TIA should be considered a warning sign of an impending stroke
Unfortunately, many people ignore stroke symptoms when they disappear and suffer a full blown stroke within 90 days to a year. A transient ischemic attack (TIA) is no less dangerous than a stroke even when the symptoms disappear within 24 hours. They are sometimes called “mini strokes”, but should really be called warning strokes.
A TIA is caused by a clot. The only difference between a TIA and a full-blown stroke is that with the TIA the blockage is temporary. The symptoms occur rapidly and last a relatively short period of time—less than five minutes, with the average about a minute. While they do not cause permanent brain damage, they are a serious warning sign that a stroke may happen in the future and should not be ignored.
The greatest risk is in the first week, and that is why it is important to seek immediate medical attention.
Time lost is brain lost. Remember FAST:
F – Face drooping
A – Arm weakness
S – Speech difficulty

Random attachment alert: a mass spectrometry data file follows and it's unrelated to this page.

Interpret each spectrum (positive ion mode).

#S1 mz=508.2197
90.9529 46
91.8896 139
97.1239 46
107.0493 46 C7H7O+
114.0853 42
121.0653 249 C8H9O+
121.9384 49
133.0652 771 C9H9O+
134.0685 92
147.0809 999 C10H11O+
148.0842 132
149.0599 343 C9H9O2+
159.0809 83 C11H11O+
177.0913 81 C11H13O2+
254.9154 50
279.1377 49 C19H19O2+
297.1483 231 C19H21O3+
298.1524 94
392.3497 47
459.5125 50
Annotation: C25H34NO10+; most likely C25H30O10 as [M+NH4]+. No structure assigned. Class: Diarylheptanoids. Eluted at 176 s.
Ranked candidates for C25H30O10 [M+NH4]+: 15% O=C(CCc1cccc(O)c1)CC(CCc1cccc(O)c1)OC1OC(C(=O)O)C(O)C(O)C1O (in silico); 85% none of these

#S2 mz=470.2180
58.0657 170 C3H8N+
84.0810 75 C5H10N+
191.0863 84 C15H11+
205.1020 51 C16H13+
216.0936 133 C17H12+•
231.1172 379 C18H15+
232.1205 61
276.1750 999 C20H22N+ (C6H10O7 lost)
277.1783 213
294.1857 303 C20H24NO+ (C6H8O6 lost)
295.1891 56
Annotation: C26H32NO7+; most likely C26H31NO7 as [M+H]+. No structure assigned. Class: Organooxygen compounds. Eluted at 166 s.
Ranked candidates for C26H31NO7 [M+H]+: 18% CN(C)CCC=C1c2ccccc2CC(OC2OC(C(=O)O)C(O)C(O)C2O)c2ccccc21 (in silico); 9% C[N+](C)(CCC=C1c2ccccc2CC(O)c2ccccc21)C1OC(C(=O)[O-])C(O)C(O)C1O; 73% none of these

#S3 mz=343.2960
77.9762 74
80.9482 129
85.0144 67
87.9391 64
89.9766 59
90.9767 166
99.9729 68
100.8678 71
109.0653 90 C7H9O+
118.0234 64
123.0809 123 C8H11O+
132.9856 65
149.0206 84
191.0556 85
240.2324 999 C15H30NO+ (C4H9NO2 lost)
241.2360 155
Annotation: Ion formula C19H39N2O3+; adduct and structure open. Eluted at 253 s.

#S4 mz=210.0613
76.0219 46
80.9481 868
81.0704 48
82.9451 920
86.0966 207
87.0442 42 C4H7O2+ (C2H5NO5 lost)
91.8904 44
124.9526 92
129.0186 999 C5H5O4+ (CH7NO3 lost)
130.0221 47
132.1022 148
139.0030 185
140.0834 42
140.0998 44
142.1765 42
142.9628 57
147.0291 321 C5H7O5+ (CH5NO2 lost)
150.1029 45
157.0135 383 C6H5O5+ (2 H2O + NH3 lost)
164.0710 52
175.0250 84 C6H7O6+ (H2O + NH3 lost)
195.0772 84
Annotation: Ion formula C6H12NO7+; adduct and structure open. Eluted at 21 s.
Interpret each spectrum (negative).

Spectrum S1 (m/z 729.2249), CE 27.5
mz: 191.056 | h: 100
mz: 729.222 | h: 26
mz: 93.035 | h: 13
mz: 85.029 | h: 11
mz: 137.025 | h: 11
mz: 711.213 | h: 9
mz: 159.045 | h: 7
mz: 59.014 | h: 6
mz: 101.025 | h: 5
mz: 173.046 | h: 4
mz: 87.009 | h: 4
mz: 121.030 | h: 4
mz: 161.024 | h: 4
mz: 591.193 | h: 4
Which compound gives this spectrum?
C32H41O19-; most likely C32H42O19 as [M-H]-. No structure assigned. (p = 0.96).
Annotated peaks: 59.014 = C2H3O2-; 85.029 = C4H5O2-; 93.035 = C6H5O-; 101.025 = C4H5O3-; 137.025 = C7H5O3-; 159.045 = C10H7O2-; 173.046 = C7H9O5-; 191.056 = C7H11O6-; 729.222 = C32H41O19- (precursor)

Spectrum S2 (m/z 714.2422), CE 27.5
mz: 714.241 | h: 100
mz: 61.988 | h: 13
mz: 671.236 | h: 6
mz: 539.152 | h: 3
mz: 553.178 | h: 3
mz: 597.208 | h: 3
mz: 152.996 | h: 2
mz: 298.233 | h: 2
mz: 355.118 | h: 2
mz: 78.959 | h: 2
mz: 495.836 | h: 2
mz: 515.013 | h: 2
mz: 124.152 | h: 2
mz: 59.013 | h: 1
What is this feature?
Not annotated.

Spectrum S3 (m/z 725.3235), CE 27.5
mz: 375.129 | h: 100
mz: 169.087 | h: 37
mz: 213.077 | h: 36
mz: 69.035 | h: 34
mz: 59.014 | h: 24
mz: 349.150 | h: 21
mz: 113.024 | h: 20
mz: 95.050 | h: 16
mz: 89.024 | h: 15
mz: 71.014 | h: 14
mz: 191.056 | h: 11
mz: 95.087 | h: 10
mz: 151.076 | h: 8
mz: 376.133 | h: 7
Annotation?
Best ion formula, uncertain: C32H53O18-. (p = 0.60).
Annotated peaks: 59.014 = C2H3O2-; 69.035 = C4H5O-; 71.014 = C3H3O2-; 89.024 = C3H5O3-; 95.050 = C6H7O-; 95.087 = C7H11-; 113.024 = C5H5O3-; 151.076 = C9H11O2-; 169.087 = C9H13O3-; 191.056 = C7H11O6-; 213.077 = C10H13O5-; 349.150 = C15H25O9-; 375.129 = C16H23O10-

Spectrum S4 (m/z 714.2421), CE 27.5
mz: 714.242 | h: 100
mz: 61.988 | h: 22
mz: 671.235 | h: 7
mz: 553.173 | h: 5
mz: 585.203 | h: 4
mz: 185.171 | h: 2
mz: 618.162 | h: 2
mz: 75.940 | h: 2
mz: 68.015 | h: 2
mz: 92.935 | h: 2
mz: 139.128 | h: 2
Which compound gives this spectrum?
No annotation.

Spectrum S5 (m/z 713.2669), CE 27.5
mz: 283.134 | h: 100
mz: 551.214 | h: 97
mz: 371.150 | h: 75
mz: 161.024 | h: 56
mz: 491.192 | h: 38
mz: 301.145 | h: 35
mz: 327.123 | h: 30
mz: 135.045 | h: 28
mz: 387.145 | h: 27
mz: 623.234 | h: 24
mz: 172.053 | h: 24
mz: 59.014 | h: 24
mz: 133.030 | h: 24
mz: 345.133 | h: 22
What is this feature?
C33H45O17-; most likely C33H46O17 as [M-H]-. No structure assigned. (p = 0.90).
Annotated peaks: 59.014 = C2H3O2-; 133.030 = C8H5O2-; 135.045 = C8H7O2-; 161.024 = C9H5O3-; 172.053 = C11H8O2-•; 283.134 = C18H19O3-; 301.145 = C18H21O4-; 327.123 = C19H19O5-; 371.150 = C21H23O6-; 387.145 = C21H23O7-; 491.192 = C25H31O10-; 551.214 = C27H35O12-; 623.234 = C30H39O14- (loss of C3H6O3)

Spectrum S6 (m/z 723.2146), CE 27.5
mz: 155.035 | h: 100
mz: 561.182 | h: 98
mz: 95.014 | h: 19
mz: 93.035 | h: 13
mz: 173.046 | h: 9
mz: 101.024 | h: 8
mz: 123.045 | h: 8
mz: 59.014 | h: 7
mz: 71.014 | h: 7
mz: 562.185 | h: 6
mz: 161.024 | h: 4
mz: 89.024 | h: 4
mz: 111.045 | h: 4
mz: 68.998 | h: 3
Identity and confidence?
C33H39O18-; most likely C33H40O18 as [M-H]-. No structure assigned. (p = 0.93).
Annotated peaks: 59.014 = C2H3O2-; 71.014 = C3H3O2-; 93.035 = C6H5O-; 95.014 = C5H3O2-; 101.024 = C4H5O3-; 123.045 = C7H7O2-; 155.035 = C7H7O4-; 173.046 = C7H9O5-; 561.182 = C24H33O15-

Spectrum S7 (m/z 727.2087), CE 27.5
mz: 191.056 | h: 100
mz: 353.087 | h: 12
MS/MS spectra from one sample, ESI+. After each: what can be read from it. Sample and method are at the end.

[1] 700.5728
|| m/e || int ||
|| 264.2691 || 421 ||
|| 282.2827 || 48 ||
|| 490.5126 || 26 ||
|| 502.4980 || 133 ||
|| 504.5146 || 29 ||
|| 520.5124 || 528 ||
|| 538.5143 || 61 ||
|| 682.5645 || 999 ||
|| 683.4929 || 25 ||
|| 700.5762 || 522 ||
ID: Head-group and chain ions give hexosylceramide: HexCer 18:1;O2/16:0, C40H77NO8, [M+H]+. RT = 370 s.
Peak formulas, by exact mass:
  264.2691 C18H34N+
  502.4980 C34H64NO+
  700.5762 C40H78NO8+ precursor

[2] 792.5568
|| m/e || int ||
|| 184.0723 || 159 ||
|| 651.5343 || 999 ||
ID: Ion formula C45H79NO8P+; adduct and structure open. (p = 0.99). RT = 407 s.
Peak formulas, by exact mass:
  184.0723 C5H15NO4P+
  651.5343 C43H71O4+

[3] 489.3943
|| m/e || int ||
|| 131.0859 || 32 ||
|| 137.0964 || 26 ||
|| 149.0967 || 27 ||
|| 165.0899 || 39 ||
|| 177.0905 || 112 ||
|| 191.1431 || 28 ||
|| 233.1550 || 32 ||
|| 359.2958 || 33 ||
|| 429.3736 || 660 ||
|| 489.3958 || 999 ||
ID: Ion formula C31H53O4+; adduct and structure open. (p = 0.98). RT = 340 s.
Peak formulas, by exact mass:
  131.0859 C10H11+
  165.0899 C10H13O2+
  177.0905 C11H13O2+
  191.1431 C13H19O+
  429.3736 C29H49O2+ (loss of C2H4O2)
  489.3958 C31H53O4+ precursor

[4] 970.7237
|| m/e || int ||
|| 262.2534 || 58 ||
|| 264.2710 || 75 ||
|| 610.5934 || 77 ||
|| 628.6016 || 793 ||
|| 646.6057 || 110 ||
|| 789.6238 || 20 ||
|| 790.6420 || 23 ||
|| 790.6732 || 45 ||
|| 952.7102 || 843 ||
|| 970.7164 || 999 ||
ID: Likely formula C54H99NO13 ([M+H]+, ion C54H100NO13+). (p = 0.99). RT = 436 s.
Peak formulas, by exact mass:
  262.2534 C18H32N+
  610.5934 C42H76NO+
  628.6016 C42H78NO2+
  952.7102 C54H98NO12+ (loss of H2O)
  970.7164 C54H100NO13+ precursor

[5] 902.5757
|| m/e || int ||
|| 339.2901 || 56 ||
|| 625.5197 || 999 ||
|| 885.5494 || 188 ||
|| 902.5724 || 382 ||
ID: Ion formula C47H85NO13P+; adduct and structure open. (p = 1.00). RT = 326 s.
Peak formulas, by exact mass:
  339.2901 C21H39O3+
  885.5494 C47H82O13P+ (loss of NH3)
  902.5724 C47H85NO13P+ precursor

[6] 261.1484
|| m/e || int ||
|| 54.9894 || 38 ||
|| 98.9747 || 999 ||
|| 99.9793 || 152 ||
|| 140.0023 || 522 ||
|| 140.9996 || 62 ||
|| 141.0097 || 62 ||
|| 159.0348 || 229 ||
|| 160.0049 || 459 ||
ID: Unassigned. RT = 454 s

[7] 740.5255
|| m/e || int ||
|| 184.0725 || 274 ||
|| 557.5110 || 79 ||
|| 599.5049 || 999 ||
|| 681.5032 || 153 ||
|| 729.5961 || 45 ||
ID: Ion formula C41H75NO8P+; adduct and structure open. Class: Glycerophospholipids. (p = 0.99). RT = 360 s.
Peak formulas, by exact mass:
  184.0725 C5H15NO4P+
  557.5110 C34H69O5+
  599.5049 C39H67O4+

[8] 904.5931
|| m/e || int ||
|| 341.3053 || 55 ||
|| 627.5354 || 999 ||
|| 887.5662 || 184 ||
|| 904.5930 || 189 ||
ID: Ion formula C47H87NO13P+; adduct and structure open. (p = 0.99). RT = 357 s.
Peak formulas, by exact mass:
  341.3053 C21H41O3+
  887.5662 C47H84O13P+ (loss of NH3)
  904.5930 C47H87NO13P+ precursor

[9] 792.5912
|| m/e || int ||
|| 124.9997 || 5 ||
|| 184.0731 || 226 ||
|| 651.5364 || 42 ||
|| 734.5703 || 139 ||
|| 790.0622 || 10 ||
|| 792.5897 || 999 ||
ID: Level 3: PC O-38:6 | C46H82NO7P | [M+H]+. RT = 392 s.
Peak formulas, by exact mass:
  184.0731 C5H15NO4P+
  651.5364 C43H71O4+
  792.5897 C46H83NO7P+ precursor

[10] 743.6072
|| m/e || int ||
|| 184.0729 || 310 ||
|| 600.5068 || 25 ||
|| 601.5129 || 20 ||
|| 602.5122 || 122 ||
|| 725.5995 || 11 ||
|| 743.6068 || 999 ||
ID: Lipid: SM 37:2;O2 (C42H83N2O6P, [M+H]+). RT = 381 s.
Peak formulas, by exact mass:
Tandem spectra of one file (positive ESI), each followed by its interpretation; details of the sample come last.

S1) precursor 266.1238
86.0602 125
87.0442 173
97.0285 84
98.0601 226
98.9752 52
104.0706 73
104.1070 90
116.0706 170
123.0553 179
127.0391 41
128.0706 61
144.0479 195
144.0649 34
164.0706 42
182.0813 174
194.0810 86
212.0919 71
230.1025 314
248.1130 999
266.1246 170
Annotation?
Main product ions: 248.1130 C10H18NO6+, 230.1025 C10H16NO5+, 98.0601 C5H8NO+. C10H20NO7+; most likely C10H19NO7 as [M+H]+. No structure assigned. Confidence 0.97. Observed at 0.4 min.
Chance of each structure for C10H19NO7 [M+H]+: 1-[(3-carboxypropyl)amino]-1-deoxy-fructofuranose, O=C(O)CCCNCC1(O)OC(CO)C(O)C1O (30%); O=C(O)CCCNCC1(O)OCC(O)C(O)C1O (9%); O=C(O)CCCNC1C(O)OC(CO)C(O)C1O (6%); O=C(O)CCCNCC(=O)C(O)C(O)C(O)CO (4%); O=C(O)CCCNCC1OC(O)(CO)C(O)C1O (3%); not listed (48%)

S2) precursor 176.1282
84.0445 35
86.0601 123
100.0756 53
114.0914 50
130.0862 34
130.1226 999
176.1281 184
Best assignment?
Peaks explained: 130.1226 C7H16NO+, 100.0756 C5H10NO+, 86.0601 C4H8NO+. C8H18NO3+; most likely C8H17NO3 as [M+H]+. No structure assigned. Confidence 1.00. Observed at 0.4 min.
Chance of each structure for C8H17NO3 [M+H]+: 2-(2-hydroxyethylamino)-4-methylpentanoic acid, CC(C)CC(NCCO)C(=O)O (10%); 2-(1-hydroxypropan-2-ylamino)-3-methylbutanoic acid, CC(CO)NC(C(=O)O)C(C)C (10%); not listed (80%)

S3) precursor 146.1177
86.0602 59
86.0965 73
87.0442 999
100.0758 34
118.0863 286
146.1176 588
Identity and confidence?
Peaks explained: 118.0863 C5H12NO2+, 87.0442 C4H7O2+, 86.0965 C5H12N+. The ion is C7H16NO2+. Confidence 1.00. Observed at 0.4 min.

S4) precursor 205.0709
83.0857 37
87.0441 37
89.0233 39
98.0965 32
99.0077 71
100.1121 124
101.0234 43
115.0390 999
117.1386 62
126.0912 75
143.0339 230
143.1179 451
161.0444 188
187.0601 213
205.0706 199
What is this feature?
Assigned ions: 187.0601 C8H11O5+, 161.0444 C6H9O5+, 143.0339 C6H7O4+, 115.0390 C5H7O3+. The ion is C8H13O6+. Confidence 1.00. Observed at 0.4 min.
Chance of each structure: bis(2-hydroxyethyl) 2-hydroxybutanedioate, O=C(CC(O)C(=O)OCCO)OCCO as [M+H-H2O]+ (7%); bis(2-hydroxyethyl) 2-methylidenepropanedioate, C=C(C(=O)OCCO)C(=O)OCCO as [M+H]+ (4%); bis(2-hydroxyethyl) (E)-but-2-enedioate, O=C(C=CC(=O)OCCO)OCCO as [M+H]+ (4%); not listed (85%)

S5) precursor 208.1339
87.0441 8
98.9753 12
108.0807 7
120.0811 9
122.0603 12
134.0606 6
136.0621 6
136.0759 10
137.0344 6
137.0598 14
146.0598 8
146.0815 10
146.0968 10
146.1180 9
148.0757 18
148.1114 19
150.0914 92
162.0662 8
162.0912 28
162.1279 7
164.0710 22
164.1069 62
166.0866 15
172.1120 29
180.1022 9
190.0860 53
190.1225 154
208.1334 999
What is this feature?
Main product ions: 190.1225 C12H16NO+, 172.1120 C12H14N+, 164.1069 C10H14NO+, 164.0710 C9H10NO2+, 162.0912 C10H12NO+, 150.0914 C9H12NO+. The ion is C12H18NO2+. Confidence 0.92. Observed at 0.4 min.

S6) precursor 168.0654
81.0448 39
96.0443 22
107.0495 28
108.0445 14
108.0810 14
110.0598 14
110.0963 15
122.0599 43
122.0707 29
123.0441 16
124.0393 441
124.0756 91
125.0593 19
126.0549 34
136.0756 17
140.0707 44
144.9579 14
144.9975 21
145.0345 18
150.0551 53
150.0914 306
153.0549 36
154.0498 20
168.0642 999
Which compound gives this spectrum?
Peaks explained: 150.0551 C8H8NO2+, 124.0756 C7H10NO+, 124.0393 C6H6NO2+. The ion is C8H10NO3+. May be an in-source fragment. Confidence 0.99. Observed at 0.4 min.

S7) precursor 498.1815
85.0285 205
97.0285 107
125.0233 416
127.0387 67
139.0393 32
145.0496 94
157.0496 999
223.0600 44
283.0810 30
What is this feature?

T – Time to call 911
You may also experience:
- Sudden numbness or weakness on one side of the body
- Sudden confusion, trouble speaking or understanding
- Sudden trouble seeing in one or both eyes
- Sudden trouble walking, dizziness or loss of balance or coordination
- Sudden severe headache with no known cause
Your treatment plan may include medications such as anti-platelet drugs or anticoagulants, procedures such as a carotid angioplasty to open up a clogged artery or preventive surgery such as a carotid endarterectomy to clear the carotid arteries of fatty deposits before another TIA or full-blown stroke occurs.
Call 911 if you believe you or someone else is experiencing a medical emergency.